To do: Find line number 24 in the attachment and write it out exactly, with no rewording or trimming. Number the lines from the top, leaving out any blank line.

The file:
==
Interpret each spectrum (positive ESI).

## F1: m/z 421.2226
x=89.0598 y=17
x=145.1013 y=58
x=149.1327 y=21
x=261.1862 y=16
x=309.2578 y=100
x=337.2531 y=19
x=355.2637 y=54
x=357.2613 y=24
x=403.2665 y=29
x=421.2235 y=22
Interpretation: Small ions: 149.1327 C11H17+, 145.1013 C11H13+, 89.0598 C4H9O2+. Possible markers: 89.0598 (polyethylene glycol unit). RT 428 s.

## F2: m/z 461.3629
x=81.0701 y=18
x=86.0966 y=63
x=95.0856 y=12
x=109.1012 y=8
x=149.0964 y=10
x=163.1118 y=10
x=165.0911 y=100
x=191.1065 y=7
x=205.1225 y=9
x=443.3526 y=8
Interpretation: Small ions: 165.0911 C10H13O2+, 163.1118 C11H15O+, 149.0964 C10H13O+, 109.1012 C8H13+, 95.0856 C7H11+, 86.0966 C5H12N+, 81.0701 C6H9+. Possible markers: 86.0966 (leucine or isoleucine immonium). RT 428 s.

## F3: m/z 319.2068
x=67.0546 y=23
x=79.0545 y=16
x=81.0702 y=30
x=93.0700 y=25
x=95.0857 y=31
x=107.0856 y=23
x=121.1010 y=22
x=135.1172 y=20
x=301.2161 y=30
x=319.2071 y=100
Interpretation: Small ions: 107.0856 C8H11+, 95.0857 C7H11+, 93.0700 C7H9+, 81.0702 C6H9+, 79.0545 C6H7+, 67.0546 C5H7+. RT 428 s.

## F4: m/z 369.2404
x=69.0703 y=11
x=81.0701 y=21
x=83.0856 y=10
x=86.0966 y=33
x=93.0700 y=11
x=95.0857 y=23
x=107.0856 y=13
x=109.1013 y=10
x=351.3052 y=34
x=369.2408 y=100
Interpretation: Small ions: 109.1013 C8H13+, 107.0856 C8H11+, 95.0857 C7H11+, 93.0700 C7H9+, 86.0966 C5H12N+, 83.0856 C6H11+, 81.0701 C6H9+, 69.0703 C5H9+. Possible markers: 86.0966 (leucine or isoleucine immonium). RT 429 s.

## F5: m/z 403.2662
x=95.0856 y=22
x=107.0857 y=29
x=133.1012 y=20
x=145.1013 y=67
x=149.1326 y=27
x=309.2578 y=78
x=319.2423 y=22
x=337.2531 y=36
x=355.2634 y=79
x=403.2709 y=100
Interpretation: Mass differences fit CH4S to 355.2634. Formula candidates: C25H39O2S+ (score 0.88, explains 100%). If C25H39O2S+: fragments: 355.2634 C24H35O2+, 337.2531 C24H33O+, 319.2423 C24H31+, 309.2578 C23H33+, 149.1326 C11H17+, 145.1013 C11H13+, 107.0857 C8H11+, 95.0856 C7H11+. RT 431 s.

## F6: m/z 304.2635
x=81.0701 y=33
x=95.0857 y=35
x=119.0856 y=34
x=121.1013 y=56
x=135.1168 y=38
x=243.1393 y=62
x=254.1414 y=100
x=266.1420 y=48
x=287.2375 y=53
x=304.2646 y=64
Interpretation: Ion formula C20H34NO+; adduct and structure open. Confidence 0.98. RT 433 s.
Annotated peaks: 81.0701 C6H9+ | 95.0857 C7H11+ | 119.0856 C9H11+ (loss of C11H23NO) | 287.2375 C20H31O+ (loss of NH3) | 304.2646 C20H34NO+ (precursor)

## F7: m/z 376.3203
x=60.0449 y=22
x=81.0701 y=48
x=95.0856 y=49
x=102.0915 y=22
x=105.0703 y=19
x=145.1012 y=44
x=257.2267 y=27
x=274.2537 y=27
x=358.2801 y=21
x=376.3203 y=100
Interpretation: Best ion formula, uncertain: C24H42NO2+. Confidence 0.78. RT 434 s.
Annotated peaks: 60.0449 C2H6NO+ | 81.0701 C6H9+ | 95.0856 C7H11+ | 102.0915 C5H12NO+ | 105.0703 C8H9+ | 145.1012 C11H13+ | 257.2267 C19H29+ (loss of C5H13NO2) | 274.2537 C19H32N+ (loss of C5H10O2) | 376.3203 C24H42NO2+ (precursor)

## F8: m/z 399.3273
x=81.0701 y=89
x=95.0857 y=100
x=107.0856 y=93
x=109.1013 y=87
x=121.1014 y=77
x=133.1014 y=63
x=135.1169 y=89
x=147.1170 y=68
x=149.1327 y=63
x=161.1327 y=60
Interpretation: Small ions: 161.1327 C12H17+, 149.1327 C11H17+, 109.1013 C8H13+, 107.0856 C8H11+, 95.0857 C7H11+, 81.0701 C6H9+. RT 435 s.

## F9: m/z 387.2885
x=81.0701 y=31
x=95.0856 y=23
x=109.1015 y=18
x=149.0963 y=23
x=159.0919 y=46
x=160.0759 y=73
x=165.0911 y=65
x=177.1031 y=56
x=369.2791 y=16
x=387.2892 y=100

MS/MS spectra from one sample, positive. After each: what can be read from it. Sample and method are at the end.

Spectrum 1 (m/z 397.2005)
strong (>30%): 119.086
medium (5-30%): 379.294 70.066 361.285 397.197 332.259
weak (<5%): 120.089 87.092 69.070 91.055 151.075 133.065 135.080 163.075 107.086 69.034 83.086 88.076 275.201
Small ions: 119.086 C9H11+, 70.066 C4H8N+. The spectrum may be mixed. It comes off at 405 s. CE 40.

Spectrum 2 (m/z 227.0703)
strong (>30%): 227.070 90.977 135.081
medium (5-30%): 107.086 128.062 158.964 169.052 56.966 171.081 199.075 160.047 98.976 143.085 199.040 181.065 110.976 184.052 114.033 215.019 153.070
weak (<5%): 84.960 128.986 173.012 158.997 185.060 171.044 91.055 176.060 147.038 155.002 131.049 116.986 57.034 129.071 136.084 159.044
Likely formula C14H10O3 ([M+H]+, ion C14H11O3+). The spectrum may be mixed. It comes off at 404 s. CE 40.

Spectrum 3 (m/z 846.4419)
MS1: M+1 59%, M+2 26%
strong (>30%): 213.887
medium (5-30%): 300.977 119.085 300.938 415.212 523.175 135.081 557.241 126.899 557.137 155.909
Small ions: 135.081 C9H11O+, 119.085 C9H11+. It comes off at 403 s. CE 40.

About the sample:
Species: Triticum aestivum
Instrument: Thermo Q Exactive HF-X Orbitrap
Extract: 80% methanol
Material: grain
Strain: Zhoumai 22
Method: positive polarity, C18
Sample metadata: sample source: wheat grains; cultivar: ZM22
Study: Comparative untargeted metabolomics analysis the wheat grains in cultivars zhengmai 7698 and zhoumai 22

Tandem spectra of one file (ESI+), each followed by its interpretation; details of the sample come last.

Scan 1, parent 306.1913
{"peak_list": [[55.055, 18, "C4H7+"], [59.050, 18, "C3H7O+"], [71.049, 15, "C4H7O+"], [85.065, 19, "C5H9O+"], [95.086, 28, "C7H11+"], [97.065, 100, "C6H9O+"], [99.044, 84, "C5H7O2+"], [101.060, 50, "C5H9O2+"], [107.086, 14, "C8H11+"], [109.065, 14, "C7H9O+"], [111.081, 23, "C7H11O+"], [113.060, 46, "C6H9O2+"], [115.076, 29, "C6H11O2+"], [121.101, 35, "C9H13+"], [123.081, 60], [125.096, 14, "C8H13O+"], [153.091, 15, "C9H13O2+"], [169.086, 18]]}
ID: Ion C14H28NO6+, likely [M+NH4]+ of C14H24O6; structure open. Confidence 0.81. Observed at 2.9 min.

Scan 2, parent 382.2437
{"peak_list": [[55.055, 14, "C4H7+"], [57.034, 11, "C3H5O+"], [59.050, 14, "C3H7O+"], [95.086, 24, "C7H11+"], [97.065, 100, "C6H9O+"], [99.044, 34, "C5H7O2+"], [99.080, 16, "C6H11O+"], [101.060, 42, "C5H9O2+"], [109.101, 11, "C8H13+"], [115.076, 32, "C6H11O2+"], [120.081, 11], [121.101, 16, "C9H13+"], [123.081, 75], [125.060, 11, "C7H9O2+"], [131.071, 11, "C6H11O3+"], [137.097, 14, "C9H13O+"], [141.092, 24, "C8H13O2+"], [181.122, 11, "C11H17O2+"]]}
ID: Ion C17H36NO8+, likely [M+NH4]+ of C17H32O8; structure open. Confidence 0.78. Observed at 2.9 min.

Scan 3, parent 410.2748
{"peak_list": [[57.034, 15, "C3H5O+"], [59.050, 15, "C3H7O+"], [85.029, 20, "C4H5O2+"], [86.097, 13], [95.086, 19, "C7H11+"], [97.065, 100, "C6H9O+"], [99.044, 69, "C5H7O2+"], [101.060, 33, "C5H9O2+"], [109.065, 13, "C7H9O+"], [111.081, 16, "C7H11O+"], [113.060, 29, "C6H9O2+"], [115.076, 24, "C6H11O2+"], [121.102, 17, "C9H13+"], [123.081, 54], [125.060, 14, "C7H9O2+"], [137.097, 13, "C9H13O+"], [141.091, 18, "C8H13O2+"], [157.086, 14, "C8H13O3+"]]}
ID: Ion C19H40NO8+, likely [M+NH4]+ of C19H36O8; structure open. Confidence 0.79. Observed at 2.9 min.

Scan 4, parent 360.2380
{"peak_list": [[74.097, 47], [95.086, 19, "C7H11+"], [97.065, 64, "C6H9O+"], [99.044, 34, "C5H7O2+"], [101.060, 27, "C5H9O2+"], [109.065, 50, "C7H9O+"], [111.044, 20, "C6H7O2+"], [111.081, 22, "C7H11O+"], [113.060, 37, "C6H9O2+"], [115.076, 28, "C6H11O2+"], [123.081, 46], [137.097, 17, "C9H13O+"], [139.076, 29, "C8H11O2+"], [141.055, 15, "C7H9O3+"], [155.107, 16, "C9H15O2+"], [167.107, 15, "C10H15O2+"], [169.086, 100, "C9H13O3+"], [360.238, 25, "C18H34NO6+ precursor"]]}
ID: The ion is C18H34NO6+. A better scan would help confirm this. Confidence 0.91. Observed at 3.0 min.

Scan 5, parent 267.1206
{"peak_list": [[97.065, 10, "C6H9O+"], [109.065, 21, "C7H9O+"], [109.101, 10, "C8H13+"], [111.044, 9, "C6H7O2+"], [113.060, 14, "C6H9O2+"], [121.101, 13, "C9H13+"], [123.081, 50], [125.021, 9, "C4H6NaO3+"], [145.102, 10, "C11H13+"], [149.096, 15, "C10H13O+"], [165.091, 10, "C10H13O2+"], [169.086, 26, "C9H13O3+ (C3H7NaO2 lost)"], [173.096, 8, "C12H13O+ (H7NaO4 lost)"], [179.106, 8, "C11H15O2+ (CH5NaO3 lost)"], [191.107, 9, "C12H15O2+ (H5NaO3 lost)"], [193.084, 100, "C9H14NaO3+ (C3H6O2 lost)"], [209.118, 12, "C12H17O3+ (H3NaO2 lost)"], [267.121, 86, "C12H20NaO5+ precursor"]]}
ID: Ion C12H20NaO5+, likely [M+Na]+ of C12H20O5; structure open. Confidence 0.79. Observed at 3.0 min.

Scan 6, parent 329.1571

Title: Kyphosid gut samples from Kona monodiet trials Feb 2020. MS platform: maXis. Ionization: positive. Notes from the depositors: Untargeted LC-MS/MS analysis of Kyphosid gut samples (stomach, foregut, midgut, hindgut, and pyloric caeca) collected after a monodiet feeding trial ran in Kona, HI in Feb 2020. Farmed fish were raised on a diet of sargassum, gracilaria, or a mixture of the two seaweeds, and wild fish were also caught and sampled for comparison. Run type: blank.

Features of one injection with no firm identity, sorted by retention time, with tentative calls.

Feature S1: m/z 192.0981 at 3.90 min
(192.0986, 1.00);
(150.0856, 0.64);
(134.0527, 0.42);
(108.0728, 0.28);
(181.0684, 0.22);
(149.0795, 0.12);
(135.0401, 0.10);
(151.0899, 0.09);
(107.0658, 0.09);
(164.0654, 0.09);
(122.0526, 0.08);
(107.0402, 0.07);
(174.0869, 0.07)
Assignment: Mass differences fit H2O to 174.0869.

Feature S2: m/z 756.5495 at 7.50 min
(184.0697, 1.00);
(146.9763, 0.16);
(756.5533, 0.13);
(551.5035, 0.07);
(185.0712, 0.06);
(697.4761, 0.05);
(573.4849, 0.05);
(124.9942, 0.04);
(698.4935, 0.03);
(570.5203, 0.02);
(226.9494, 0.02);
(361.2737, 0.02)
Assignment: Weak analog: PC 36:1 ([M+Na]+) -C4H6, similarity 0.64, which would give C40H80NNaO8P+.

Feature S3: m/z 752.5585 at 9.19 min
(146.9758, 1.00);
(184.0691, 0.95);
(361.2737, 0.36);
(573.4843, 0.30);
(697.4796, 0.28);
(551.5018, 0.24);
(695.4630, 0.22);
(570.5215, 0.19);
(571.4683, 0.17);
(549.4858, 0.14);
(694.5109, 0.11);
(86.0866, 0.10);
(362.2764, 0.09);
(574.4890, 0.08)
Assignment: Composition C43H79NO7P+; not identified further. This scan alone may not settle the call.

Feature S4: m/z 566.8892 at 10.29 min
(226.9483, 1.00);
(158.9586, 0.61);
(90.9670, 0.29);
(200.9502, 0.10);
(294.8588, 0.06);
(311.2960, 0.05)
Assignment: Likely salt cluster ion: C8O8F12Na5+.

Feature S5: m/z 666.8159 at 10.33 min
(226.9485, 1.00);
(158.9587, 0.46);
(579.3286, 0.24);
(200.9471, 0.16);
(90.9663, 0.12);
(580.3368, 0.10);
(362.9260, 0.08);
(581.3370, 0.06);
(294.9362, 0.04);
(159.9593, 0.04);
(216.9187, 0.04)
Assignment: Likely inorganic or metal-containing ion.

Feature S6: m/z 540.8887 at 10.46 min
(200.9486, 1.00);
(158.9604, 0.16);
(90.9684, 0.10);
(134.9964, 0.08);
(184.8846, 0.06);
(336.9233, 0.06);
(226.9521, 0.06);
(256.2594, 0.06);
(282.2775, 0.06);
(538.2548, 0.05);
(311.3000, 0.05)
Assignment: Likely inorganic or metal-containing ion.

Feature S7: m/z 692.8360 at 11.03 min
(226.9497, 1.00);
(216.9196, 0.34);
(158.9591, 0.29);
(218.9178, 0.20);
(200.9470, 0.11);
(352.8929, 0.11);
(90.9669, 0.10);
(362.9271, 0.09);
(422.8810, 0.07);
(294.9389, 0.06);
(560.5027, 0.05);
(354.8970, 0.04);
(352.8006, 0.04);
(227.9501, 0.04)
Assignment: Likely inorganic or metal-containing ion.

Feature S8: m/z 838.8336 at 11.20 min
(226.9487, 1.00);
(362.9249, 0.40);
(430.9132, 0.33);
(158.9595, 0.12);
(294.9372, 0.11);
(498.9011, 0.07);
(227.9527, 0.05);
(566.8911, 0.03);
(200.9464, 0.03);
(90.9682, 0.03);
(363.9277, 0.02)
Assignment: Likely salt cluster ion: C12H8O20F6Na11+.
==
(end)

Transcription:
x=443.3526 y=8